Dental stem cells able to generate milk-producing cells in mice
ZURICH, Switzerland: The ability of adult stem cells to generate various tissue-specific cell populations allows for the replacement of damaged cells and offers an alternative to classical medical treatments for tissue regeneration. Dental epithelial stem cells have been shown to generate all epithelial cell types of the teeth. However, a recent study has indicated that epithelial stem cells can also produce non-dental cell populations, such as mammary glands, in female mice. The discovery could help develop stem cell-based therapies that could be used for breast tissue regeneration.
In the study, the researchers removed all cells of mammary origin and injected dental epithelial stem cells and mammary epithelial cells into the areas where the mammary glands typically develop. They used advanced genetic, molecular and imaging tools that allow the precise follow-up of the transplanted dental stem cells in the mammary gland fat pad of the animals. “The results show that the dental stem cells contribute to mammary gland regeneration, and are able to generate all mammary cell populations and, even more strikingly, milk-producing cells,” said lead author Prof. Thimios Mitsiadis, from the Institute of Oral Biology at the Centre for Dental Medicine of the University of Zurich.
“These findings represent a major contribution to the understanding of the cellular and molecular mechanisms involved in the regenerative capacity of dental stem cells, and, furthermore, indicate the clinical potential of these specific stem cell populations,” Mitsiadis added.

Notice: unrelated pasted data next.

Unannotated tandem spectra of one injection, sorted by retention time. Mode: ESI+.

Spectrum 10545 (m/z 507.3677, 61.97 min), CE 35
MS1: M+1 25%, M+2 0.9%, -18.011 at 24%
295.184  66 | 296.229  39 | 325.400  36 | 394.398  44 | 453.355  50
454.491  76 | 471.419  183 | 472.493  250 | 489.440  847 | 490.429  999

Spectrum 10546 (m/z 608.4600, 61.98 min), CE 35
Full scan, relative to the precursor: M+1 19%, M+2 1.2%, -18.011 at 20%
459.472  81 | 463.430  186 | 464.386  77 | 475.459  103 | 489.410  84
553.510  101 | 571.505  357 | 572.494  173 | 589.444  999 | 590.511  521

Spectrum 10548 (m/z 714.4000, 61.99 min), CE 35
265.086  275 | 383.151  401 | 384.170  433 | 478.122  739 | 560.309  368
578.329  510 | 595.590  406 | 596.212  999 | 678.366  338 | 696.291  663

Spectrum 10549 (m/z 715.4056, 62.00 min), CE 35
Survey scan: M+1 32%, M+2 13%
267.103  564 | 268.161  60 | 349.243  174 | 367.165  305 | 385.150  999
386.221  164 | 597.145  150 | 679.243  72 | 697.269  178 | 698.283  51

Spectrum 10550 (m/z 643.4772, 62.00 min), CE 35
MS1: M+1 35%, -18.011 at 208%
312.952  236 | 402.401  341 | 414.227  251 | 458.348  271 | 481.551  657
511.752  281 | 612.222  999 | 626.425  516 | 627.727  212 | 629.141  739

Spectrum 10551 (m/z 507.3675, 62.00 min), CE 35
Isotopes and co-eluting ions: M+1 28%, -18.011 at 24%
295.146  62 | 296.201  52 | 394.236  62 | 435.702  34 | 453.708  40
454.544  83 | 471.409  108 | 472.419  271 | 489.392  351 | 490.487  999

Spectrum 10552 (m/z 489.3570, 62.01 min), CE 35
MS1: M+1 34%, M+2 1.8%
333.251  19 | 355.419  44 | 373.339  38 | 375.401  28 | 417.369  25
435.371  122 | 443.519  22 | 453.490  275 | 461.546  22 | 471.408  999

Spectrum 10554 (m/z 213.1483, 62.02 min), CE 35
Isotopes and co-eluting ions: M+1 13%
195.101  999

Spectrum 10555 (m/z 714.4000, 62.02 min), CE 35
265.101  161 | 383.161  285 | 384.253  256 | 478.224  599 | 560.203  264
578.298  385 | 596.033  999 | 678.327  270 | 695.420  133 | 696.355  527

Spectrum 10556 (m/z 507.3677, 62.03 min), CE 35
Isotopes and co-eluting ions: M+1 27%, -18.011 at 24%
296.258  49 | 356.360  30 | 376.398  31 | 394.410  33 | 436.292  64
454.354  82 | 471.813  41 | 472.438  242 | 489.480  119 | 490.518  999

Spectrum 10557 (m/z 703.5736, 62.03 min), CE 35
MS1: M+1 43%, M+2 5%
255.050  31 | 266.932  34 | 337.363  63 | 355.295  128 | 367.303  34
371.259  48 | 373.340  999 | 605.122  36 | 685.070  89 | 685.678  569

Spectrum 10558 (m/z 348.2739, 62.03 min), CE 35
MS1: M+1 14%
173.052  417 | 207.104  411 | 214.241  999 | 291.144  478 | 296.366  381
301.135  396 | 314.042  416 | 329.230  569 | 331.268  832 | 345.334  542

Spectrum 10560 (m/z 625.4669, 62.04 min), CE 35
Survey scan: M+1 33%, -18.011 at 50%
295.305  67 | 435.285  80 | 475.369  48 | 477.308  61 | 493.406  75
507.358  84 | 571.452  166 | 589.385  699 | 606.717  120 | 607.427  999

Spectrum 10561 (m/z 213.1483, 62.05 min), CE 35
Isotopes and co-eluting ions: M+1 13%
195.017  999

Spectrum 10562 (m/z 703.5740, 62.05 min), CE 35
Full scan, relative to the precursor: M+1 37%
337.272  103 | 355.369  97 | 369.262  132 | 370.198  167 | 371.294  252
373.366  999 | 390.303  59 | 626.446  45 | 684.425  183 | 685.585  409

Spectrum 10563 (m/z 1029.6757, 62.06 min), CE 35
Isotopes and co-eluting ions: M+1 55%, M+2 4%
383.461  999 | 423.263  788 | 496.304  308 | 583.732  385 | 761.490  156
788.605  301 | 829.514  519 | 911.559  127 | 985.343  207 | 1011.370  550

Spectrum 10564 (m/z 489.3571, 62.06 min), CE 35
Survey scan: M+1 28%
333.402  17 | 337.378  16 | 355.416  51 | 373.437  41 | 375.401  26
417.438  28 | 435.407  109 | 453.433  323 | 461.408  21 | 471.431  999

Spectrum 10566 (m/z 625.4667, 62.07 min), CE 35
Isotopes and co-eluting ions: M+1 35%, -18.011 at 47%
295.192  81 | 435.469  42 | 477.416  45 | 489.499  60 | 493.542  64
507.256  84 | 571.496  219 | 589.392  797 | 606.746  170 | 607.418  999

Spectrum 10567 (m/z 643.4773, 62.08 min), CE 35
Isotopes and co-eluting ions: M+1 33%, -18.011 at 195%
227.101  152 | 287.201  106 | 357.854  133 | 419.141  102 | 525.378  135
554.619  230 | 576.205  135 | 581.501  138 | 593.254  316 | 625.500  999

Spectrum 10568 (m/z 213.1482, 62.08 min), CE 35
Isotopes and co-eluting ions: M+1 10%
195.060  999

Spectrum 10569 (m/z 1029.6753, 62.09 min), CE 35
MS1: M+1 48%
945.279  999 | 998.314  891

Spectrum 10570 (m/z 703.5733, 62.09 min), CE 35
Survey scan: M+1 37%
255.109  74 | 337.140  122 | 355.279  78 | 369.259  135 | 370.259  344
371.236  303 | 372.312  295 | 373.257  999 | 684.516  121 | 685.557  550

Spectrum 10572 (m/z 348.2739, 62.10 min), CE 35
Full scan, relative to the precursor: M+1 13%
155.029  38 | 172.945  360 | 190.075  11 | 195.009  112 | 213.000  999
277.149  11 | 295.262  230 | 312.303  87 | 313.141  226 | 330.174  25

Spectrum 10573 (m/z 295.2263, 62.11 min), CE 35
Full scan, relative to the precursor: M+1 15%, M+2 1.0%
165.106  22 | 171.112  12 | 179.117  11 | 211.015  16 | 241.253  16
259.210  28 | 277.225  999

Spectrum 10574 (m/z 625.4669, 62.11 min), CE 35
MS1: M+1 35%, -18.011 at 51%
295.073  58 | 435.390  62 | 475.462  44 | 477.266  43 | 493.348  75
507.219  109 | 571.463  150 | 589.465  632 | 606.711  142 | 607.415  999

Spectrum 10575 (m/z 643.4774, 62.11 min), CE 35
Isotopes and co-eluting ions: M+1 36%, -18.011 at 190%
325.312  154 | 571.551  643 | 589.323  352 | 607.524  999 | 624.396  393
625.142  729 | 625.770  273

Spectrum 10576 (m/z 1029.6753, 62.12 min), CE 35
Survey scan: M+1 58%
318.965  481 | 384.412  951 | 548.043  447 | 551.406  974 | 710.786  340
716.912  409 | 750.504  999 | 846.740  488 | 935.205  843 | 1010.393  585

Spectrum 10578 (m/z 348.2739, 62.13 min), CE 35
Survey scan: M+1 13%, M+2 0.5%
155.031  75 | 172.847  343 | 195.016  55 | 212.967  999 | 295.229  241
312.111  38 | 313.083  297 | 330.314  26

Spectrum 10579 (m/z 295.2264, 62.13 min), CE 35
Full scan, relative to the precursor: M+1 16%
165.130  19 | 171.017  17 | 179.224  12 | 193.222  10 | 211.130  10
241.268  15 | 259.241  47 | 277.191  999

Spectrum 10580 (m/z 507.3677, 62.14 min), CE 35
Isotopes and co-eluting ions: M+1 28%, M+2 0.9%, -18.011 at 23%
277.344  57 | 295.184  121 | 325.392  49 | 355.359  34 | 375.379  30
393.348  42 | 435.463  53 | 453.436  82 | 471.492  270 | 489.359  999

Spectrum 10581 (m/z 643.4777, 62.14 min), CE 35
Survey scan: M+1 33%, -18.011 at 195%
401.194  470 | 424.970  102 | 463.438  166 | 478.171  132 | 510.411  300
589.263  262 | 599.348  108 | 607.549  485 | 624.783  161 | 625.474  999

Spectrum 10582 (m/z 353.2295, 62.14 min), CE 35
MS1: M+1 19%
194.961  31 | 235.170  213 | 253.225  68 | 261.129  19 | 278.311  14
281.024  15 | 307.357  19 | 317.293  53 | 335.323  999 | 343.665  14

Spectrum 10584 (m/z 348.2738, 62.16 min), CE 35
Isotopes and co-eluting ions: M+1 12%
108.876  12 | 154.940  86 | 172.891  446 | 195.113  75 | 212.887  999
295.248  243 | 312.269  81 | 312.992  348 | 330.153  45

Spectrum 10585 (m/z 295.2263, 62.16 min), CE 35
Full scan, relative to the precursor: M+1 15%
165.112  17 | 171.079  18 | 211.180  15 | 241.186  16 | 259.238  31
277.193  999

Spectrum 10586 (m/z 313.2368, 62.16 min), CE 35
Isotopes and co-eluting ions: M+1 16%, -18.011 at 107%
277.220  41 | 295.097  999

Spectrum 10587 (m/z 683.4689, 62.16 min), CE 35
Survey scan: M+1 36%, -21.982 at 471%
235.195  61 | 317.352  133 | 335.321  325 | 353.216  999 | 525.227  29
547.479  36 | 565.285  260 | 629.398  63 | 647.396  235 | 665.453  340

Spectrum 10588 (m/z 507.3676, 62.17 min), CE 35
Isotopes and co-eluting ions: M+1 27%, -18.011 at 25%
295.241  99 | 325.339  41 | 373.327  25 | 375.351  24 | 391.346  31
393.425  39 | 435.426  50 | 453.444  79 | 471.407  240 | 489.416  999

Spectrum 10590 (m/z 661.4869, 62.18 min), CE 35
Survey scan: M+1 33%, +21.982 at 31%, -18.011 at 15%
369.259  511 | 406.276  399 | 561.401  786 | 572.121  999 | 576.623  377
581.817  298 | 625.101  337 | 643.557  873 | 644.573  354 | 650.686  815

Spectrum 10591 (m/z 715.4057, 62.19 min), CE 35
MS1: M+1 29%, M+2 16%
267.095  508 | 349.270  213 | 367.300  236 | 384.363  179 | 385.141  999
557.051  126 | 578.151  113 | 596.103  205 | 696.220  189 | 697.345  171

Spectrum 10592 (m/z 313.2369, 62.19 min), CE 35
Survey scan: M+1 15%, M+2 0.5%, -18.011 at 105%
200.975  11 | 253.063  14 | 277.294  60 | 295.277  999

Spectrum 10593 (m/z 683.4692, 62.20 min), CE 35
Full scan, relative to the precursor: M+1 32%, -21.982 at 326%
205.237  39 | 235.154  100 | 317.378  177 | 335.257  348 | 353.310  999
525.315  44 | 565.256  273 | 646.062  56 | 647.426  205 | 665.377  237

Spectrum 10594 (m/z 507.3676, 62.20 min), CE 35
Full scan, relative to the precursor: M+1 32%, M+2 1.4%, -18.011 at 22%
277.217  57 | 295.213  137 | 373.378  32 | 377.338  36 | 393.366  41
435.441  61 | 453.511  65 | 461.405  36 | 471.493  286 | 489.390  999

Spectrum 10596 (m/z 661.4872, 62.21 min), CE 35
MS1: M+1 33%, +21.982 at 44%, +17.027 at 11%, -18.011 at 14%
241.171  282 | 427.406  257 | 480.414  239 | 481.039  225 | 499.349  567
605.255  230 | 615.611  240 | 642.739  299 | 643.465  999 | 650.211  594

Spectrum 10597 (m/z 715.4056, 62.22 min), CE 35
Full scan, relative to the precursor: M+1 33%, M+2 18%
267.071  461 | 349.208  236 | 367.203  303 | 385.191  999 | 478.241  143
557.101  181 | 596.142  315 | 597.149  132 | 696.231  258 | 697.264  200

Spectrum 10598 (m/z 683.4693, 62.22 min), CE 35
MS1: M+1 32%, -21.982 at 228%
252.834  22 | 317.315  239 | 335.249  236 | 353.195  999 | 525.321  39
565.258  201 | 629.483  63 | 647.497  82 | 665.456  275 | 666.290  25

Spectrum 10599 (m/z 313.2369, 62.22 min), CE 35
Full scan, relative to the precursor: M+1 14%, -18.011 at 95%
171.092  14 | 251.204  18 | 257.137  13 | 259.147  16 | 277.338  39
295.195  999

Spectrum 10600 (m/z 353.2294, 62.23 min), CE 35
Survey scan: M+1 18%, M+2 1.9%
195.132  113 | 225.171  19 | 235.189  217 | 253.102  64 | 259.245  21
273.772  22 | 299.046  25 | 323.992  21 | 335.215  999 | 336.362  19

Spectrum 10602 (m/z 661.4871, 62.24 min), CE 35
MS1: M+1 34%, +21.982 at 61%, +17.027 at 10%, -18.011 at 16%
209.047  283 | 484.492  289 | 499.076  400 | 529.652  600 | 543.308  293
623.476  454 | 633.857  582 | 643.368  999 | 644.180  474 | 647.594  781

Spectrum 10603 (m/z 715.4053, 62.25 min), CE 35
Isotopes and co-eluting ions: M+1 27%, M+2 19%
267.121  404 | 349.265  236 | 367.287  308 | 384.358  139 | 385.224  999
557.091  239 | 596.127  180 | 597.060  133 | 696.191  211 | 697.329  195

The researchers also injected dental epithelial stem cells alone, without mammary epithelial cells. In this case, the dental stem cells formed small ductal systems consisting of branching rudiments. In some instances, this resulted in the formation of cysts. “This plasticity might be unique for dental epithelial stem cells, since all other non-mammary epithelial cells examined so far have never shown the ability to generate mammary ducts without the support of mammary epithelial cells,” stated co-author Dr Pierfrancesco Pagella, also from the Institute of Oral Biology.
The study, titled “Dental epithelial stem cells as a source for mammary gland regeneration and milk producing cells in vivo”, was published online on 22 October 2019 in Cells.